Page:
Gnome 2.32: Guake & Other Popup Terminals

by Darrel Johnston (djohnston)

There are a few dropdown quake-like terminals available for Linux users. Yakuake is the one associated with the KDE desktop, and has quite a few Qt4 dependencies. Tilda can be used with most any desktop, and basically has only libconfuse as a dependency. Tilda's last package was released on June 29th, 2006, and is no longer in the PCLinuxOS repositories.

Terminator creates a window in which you can arrange multiple terminals in a grid. Version 0.95 is in the repositories. Version 0.96 has dropdown capabilities, but is still only available as testing packages and source code.

stjerm-terminal is another quake-like dropdown terminal. The source is available from Google code. vterminal is described as "a dock and DE independent terminal applet for the masses." The source is available from SourceForge.

YeahConsole turns an xterm into a gamelike console. This means it will slide down from top of your screen if you hit a shortcut key. It is associated with the YeahWM project and is available as source code.

In addition, there are web tutorials on how to configure gnome-terminal, konsole, xfce4-terminal and urxvt into dropdown terminals. We will be looking at the Guake terminal, which is commonly associated with the Gnome desktop, and is available in the PCLinuxOS repositories. It has few dependencies, mostly python packages, and works well on almost any desktop.

My Guake terminal is shown below. It usually has two tabs open with a folding@home client running in each tab. It also has some translucency, as well as text in the color I chose. The icon showing on the far left of the bottom window frame is simply a decorator. The buttons to the right of it are tab selectors. Each time a new tab is opened, an associated tab button is generated. The button to the far right is for adding a new terminal tab to the window.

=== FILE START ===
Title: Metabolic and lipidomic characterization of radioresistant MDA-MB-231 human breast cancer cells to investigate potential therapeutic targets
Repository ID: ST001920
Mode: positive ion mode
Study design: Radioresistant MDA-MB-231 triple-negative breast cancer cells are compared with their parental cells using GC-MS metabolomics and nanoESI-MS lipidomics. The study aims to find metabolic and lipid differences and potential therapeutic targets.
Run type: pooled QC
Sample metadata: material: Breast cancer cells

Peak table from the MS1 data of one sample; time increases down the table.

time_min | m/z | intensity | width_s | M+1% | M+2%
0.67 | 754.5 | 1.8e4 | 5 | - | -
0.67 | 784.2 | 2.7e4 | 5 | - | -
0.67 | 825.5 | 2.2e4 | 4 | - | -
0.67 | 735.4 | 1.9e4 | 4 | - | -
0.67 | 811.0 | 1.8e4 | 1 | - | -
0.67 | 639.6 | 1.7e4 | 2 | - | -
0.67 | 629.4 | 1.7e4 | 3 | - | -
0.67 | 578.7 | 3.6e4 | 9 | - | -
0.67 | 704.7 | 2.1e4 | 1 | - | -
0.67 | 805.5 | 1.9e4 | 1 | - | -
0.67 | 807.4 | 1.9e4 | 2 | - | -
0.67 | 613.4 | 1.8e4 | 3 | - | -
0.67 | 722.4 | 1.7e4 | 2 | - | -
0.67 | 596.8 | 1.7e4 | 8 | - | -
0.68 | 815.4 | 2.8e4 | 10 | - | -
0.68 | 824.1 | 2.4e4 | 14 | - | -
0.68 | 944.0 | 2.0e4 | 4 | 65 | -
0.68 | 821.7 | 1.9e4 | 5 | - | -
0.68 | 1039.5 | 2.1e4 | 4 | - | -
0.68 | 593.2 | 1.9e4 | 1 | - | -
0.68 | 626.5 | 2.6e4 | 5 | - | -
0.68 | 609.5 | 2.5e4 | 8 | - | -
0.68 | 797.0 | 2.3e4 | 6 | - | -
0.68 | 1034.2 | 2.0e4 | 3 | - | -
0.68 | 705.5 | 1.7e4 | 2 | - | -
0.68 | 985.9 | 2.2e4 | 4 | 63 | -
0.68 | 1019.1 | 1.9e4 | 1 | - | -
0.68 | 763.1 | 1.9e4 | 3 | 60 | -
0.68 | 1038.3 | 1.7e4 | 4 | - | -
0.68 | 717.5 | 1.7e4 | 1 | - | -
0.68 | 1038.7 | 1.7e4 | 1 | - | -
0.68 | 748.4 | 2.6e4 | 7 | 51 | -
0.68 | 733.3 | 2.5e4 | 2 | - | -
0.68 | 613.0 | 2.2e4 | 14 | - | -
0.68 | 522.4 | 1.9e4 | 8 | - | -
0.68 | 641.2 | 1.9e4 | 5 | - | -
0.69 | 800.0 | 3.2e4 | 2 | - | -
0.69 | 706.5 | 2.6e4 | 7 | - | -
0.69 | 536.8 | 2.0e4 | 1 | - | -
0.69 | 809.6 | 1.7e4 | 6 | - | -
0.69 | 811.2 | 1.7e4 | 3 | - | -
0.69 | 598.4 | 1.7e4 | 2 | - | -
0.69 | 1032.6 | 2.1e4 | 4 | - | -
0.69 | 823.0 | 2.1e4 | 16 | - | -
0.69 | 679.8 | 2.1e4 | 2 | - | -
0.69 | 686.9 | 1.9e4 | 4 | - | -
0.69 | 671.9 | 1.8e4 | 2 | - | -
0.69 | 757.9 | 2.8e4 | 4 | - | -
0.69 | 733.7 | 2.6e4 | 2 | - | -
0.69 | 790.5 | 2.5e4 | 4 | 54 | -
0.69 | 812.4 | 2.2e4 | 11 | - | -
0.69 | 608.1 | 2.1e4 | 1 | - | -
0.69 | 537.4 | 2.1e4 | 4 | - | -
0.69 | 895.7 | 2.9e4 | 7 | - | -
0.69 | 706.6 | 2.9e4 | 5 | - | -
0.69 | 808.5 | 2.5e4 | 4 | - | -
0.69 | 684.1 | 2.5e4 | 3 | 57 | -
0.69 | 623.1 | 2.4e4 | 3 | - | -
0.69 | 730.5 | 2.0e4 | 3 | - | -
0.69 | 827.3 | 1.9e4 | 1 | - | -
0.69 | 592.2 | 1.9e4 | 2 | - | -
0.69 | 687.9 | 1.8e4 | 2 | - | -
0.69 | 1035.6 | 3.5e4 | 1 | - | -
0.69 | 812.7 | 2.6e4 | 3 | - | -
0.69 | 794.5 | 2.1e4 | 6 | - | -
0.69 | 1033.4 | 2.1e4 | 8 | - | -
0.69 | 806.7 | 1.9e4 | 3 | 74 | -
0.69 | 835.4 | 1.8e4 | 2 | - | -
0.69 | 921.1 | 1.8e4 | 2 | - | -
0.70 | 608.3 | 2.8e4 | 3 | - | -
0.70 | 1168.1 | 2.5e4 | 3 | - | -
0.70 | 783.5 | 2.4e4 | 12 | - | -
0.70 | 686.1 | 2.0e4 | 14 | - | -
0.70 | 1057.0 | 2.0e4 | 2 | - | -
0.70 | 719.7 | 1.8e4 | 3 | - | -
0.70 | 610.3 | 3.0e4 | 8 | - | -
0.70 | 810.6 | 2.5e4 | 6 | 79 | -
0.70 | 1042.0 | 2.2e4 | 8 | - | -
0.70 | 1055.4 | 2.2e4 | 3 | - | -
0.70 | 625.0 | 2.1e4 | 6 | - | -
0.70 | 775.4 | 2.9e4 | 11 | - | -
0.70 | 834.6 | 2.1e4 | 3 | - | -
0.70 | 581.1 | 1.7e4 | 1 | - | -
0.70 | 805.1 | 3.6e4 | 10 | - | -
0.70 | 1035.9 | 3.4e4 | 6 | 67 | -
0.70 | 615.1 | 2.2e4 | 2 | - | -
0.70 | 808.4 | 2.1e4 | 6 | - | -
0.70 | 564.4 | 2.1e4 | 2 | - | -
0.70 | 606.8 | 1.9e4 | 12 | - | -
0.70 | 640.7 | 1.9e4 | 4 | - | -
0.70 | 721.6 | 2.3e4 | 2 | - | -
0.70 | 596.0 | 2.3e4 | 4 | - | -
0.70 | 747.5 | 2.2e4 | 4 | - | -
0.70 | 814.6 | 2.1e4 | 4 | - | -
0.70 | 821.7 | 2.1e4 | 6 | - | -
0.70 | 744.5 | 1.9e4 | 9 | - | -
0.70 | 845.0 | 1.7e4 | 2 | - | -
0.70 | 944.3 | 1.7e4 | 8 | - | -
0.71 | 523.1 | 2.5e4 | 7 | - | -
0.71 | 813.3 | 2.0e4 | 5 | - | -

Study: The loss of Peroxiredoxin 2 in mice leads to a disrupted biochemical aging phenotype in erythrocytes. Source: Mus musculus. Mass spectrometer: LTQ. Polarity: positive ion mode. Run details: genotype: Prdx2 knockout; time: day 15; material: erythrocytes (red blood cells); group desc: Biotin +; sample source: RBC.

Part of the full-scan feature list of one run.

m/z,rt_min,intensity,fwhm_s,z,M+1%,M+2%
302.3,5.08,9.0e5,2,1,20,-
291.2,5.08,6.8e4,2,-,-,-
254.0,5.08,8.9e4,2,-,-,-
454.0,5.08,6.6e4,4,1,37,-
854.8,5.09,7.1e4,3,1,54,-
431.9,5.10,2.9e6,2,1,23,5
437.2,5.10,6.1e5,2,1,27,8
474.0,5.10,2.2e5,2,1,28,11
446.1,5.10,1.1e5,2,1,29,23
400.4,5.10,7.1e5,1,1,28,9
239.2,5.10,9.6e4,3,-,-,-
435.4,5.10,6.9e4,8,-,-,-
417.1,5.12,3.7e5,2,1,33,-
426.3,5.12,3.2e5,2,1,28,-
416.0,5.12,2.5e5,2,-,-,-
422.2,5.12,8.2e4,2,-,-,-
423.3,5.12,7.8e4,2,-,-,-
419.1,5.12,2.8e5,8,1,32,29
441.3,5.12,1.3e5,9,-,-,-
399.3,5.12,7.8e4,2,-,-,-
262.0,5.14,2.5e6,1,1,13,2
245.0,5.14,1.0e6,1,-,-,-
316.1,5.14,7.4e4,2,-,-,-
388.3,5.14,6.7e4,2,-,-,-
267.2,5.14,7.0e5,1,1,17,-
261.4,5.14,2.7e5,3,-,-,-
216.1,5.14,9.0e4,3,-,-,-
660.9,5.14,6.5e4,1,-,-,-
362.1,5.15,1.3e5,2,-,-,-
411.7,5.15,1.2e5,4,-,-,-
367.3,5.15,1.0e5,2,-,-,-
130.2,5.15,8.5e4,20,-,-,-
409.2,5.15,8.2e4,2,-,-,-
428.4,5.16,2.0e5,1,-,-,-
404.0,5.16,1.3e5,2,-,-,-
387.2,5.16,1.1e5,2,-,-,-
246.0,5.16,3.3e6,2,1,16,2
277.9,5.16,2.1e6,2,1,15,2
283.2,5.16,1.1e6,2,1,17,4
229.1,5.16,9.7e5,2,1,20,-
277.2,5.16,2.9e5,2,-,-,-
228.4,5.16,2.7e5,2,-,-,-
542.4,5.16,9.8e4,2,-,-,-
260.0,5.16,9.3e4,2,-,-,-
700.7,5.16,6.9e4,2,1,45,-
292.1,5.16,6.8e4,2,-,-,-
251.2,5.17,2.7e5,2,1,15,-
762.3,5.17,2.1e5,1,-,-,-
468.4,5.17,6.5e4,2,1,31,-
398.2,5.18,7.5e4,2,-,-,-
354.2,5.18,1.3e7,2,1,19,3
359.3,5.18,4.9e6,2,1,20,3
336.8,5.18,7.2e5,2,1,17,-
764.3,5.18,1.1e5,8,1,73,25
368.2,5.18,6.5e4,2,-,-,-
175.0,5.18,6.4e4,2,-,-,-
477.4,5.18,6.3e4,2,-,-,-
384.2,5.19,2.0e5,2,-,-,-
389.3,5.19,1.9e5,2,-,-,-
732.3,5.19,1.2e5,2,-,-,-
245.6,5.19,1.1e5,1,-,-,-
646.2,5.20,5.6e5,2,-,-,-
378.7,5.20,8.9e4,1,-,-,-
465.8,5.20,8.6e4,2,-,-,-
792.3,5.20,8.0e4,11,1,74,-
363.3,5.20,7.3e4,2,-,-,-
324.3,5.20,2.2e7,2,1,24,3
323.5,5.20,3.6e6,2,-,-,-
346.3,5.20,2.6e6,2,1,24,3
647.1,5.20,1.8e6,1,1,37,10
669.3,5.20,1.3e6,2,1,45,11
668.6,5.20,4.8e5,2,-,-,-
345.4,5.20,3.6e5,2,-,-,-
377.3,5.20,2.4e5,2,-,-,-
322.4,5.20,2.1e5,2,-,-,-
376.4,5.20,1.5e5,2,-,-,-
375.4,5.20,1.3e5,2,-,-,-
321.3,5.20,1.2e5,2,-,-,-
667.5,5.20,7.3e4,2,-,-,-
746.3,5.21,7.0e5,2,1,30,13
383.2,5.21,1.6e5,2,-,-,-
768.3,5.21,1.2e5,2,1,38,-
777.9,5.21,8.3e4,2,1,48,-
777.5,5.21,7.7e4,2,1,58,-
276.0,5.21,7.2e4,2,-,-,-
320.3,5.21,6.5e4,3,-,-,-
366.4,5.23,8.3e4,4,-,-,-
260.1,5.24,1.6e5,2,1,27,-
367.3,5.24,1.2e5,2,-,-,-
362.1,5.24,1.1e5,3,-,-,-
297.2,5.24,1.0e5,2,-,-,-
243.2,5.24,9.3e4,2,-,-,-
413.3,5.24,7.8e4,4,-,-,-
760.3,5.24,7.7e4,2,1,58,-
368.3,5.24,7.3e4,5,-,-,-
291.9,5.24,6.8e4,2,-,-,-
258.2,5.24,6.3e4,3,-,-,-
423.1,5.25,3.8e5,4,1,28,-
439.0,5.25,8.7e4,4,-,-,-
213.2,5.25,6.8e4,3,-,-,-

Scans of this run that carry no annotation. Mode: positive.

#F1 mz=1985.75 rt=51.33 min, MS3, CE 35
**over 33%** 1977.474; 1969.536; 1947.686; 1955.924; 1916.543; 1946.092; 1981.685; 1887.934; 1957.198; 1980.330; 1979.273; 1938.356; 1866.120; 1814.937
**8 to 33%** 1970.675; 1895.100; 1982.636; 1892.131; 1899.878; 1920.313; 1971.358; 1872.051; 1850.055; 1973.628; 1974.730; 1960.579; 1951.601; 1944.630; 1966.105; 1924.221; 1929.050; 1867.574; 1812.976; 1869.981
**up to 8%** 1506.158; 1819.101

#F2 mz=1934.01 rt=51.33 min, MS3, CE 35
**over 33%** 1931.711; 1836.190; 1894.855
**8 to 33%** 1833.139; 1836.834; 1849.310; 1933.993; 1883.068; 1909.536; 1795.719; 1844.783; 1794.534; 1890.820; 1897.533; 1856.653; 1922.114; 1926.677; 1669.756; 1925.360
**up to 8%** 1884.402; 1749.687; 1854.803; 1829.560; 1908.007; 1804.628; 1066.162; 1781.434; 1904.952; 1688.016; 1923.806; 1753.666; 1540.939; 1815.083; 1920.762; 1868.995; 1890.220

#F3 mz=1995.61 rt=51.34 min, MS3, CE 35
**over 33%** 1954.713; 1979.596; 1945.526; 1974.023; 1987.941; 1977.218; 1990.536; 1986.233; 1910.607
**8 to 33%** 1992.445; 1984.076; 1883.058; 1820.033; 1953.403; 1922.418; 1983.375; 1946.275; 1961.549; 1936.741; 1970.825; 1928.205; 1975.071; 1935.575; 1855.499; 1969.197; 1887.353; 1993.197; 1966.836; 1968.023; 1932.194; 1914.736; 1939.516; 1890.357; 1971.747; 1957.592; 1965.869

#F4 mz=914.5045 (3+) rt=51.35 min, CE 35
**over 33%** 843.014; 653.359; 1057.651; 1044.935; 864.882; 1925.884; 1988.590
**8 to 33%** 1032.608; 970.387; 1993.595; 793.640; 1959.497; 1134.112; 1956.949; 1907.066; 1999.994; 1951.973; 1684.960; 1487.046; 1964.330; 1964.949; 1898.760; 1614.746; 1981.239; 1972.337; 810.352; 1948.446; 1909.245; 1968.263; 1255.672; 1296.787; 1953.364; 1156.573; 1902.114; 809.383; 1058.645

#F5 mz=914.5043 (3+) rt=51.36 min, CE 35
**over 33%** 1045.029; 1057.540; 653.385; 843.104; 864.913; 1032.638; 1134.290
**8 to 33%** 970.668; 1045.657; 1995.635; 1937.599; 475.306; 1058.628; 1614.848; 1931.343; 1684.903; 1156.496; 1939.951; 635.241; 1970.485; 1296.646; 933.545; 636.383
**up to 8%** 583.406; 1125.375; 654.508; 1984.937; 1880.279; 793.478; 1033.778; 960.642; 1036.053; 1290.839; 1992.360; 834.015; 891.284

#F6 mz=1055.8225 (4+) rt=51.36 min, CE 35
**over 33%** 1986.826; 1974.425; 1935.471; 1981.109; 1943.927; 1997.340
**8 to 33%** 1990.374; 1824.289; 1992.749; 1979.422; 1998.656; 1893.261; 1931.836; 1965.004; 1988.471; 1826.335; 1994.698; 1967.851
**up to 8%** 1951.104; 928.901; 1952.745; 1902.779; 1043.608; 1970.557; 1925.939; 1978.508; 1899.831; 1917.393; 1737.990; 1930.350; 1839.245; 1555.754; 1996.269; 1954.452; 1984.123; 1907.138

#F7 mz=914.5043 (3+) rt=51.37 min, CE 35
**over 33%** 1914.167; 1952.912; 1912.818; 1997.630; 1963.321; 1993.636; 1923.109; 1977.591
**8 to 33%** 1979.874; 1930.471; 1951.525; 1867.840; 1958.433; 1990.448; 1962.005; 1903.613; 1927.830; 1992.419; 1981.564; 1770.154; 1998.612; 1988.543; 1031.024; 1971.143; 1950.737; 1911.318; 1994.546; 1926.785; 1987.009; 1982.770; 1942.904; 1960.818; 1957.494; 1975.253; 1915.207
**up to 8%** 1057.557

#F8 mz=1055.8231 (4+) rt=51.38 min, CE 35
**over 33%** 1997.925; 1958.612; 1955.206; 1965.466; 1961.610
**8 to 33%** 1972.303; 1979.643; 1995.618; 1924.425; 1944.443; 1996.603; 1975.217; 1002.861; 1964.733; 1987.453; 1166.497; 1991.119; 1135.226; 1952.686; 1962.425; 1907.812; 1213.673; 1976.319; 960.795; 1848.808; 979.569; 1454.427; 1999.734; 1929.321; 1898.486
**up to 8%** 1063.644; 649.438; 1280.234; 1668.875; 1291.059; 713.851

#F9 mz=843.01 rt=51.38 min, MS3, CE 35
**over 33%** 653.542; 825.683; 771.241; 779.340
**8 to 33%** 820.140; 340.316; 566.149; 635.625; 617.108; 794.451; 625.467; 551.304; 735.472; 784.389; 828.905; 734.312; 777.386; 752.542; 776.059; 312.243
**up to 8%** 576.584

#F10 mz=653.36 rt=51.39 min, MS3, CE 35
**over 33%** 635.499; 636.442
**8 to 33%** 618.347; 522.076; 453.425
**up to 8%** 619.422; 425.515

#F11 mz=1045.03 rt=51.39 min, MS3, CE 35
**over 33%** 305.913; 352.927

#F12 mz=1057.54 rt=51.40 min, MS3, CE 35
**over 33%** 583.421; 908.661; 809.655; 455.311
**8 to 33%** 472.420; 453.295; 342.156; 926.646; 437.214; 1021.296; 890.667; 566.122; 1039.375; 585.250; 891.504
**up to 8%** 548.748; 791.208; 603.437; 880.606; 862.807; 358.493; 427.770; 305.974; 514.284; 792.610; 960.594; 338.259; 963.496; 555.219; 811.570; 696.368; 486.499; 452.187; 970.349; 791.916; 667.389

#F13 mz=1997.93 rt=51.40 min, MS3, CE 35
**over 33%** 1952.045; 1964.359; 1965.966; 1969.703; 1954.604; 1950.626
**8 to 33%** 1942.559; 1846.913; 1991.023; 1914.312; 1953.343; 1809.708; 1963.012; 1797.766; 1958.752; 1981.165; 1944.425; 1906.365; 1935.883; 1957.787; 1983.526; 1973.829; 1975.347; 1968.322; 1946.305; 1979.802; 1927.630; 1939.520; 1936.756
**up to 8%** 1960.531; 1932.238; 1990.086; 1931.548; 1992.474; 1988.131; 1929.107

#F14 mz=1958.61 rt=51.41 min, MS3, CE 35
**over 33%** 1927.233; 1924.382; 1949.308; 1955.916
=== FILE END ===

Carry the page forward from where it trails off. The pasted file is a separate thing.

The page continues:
The Guake terminal has a few options. The first time the application is launched, the Guake properties window will be launched. The window has 5 tabs, each tab having a different set of configuration options. After configuring Guake and closing the window, the terminal will be running. Further configuration can be done by either selecting More Applications > Terminals > Guake Preferences from the main desktop menu, or by right-clicking on the running Guake terminal and selecting Preferences.

Copy, paste, close tab and quit are other options selectable by right-clicking on the running Guake window.

Beginning with the General tab, we first have the shell options. Default interpreter has a dropdown list of all installed user shells, with user shell being the default option. On PCLinuxOS, the user shell is generally /bin/bash unless the user changes it. Run command as a login shell is an option to do just that, login as a different user via a terminal emulator. Open new tab in current directory will begin the Guake session with two tabs open, the second one being in the user’s desktop directory. I imagine this is for those users who download executables to their desktop and wish to run the executables from a terminal.